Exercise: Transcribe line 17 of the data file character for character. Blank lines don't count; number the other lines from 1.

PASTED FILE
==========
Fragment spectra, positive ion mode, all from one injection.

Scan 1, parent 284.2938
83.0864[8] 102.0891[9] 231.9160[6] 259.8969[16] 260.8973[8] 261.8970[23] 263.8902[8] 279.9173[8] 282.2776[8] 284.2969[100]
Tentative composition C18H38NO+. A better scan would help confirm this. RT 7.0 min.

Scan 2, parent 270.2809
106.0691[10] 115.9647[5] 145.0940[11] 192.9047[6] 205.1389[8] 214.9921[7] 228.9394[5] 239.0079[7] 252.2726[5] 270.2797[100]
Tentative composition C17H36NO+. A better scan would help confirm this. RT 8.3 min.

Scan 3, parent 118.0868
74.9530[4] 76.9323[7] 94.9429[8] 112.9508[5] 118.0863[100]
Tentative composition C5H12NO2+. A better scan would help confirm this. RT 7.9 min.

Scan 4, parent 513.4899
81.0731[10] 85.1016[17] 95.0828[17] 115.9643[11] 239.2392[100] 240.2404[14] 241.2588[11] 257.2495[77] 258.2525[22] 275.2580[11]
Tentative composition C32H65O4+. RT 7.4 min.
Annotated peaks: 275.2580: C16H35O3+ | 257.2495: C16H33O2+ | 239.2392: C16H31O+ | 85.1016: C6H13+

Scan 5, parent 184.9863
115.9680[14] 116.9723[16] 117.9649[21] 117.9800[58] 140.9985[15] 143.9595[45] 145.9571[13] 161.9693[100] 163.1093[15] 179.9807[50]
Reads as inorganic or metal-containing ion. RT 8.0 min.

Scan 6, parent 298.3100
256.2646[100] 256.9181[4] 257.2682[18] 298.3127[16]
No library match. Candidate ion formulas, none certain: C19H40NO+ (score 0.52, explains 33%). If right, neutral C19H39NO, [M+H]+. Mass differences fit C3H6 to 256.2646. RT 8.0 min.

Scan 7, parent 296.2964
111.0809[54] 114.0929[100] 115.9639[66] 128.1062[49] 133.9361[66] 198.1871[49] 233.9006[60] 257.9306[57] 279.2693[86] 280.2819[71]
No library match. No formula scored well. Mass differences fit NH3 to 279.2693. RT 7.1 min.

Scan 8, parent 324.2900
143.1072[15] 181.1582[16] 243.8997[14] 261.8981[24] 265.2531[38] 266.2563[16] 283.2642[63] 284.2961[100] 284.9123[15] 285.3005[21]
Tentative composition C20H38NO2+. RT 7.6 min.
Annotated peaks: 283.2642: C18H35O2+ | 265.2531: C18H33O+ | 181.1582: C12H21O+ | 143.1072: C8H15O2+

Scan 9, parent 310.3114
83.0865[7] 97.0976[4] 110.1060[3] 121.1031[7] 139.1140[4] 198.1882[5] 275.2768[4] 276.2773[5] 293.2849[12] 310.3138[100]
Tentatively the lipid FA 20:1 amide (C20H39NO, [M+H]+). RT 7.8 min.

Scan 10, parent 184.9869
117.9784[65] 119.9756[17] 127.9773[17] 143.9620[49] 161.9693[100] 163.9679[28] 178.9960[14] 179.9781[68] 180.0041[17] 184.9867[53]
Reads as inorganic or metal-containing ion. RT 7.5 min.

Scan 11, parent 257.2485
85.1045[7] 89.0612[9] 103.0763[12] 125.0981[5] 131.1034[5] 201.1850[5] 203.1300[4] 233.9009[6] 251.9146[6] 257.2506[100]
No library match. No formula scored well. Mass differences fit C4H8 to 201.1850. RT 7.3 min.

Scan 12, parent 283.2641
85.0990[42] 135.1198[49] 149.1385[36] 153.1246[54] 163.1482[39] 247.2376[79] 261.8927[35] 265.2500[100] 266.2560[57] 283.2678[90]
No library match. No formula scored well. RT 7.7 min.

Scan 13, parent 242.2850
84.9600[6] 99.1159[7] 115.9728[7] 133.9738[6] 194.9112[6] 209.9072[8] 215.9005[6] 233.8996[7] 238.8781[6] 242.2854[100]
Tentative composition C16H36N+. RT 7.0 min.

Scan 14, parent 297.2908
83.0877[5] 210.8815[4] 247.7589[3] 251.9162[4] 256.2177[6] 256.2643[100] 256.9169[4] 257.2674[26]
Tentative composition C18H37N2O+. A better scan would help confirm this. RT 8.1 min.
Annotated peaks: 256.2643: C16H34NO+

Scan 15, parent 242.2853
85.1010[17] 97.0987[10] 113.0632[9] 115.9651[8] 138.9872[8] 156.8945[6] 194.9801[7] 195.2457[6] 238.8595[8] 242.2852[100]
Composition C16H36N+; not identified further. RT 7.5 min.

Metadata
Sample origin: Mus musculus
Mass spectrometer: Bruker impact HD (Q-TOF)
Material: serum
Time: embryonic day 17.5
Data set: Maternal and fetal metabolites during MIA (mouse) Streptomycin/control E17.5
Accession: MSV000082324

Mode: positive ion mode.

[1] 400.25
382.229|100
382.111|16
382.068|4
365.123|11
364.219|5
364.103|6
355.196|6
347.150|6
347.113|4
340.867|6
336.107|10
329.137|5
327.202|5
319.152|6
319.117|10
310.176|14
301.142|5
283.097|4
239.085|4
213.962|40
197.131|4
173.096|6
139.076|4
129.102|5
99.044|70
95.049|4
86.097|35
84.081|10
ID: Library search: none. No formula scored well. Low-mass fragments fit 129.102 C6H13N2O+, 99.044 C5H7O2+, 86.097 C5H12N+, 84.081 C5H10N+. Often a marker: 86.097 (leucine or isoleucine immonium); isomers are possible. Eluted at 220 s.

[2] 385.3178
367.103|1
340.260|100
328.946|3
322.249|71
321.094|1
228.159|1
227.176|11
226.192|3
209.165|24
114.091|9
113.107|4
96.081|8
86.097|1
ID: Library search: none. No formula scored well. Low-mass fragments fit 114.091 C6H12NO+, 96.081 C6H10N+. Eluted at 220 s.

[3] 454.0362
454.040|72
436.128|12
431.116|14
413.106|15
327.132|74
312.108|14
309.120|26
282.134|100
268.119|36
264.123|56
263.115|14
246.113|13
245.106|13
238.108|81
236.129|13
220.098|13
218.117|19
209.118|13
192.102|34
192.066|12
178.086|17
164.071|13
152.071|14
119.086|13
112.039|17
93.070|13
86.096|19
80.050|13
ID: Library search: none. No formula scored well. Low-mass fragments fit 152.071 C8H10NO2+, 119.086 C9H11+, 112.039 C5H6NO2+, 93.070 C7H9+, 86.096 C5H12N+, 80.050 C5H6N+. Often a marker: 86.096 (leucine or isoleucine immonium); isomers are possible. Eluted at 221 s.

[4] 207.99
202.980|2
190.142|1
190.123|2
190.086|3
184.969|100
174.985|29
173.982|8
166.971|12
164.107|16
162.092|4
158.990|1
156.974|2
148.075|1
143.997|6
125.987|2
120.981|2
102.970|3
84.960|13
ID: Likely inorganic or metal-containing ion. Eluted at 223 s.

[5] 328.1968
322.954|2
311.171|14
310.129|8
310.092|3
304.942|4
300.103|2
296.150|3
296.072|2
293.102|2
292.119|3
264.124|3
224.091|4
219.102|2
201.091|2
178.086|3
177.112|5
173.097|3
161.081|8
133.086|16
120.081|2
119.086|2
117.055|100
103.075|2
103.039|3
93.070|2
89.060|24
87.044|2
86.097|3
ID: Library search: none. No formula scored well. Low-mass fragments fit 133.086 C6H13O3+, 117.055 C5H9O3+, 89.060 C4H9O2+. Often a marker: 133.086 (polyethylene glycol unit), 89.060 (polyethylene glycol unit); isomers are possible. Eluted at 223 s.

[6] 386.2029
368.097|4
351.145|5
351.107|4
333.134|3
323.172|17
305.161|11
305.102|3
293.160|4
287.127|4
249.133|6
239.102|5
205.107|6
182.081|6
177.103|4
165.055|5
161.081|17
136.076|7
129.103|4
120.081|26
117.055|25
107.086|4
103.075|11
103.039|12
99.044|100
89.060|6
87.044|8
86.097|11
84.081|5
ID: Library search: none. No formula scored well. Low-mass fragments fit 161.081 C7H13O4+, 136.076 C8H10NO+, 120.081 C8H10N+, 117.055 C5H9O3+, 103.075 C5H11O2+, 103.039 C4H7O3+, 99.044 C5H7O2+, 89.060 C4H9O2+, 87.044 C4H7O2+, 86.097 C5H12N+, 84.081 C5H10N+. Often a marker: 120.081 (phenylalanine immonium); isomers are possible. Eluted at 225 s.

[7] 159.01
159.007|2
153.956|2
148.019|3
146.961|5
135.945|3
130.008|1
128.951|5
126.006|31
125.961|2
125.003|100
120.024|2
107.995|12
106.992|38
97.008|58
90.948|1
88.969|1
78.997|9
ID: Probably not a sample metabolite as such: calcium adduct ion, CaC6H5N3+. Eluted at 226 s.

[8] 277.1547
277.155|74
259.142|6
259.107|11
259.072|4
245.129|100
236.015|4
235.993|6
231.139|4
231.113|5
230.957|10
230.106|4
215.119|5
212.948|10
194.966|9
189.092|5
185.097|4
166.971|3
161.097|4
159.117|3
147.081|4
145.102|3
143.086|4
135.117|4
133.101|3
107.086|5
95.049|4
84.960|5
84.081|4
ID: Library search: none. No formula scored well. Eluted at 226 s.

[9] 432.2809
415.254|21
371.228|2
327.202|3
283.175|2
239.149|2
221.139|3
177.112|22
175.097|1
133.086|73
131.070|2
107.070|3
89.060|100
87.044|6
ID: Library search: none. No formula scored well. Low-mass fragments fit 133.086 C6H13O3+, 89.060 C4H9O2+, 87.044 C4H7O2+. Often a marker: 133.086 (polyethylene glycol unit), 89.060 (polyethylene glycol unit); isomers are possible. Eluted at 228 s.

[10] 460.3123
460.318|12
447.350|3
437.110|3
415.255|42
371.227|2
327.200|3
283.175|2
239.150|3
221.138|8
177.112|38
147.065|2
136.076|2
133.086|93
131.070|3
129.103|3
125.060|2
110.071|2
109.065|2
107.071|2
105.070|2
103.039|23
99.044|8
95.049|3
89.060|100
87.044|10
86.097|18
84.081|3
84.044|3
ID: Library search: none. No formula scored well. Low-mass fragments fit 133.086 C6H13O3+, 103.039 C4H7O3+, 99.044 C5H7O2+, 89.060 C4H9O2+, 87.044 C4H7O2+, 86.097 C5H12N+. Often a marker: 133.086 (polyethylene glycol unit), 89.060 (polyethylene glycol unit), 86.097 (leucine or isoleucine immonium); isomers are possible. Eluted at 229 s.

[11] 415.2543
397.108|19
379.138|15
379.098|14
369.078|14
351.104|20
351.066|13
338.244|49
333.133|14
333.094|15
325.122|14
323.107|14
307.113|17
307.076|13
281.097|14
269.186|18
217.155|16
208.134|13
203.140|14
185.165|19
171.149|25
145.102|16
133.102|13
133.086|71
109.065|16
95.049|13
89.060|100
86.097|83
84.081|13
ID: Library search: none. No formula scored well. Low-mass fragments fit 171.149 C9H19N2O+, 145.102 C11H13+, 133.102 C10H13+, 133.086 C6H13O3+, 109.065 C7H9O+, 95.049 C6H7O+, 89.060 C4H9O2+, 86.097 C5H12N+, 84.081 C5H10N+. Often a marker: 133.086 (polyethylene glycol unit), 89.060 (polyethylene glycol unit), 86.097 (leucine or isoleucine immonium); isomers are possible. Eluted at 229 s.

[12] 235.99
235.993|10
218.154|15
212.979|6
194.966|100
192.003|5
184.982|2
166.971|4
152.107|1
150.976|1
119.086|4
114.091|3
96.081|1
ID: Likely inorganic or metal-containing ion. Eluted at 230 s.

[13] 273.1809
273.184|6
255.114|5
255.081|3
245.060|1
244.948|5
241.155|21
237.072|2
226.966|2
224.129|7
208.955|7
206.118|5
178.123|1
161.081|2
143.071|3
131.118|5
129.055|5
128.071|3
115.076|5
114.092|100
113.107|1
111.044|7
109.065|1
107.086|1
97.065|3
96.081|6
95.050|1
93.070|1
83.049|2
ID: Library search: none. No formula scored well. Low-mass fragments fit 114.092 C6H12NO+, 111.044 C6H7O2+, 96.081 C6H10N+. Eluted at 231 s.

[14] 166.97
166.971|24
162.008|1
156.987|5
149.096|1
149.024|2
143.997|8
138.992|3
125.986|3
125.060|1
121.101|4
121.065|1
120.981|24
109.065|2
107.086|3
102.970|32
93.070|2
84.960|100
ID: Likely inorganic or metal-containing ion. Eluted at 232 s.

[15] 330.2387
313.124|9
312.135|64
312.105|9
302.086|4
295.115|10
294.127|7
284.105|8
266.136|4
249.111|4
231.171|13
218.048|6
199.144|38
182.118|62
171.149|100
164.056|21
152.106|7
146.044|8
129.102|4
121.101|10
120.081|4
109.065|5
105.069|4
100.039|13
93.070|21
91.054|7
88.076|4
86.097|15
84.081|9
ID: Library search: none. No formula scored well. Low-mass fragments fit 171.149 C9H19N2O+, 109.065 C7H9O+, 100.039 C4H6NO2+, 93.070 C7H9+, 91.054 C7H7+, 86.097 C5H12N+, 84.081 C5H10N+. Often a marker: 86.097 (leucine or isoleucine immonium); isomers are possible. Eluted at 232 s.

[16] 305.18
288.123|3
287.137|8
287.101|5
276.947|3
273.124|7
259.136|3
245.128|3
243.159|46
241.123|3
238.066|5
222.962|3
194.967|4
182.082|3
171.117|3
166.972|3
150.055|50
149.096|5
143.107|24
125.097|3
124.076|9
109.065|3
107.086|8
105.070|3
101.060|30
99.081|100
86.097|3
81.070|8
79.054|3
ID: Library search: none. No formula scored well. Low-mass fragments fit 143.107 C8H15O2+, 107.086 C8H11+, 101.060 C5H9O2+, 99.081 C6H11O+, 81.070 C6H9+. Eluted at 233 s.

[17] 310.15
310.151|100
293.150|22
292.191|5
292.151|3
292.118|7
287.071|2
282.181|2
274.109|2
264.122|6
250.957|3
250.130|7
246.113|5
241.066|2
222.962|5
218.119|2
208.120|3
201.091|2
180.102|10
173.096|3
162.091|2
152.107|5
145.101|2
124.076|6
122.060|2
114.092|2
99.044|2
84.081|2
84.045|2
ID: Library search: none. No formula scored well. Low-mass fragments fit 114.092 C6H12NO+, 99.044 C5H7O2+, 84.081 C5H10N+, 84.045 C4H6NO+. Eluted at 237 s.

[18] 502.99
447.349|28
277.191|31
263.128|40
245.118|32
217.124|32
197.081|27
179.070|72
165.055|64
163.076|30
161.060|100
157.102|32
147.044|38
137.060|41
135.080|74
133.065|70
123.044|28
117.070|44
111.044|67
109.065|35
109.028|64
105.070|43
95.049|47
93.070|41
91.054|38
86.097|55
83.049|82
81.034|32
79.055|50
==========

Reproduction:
Reads as inorganic or metal-containing ion. RT 8.0 min.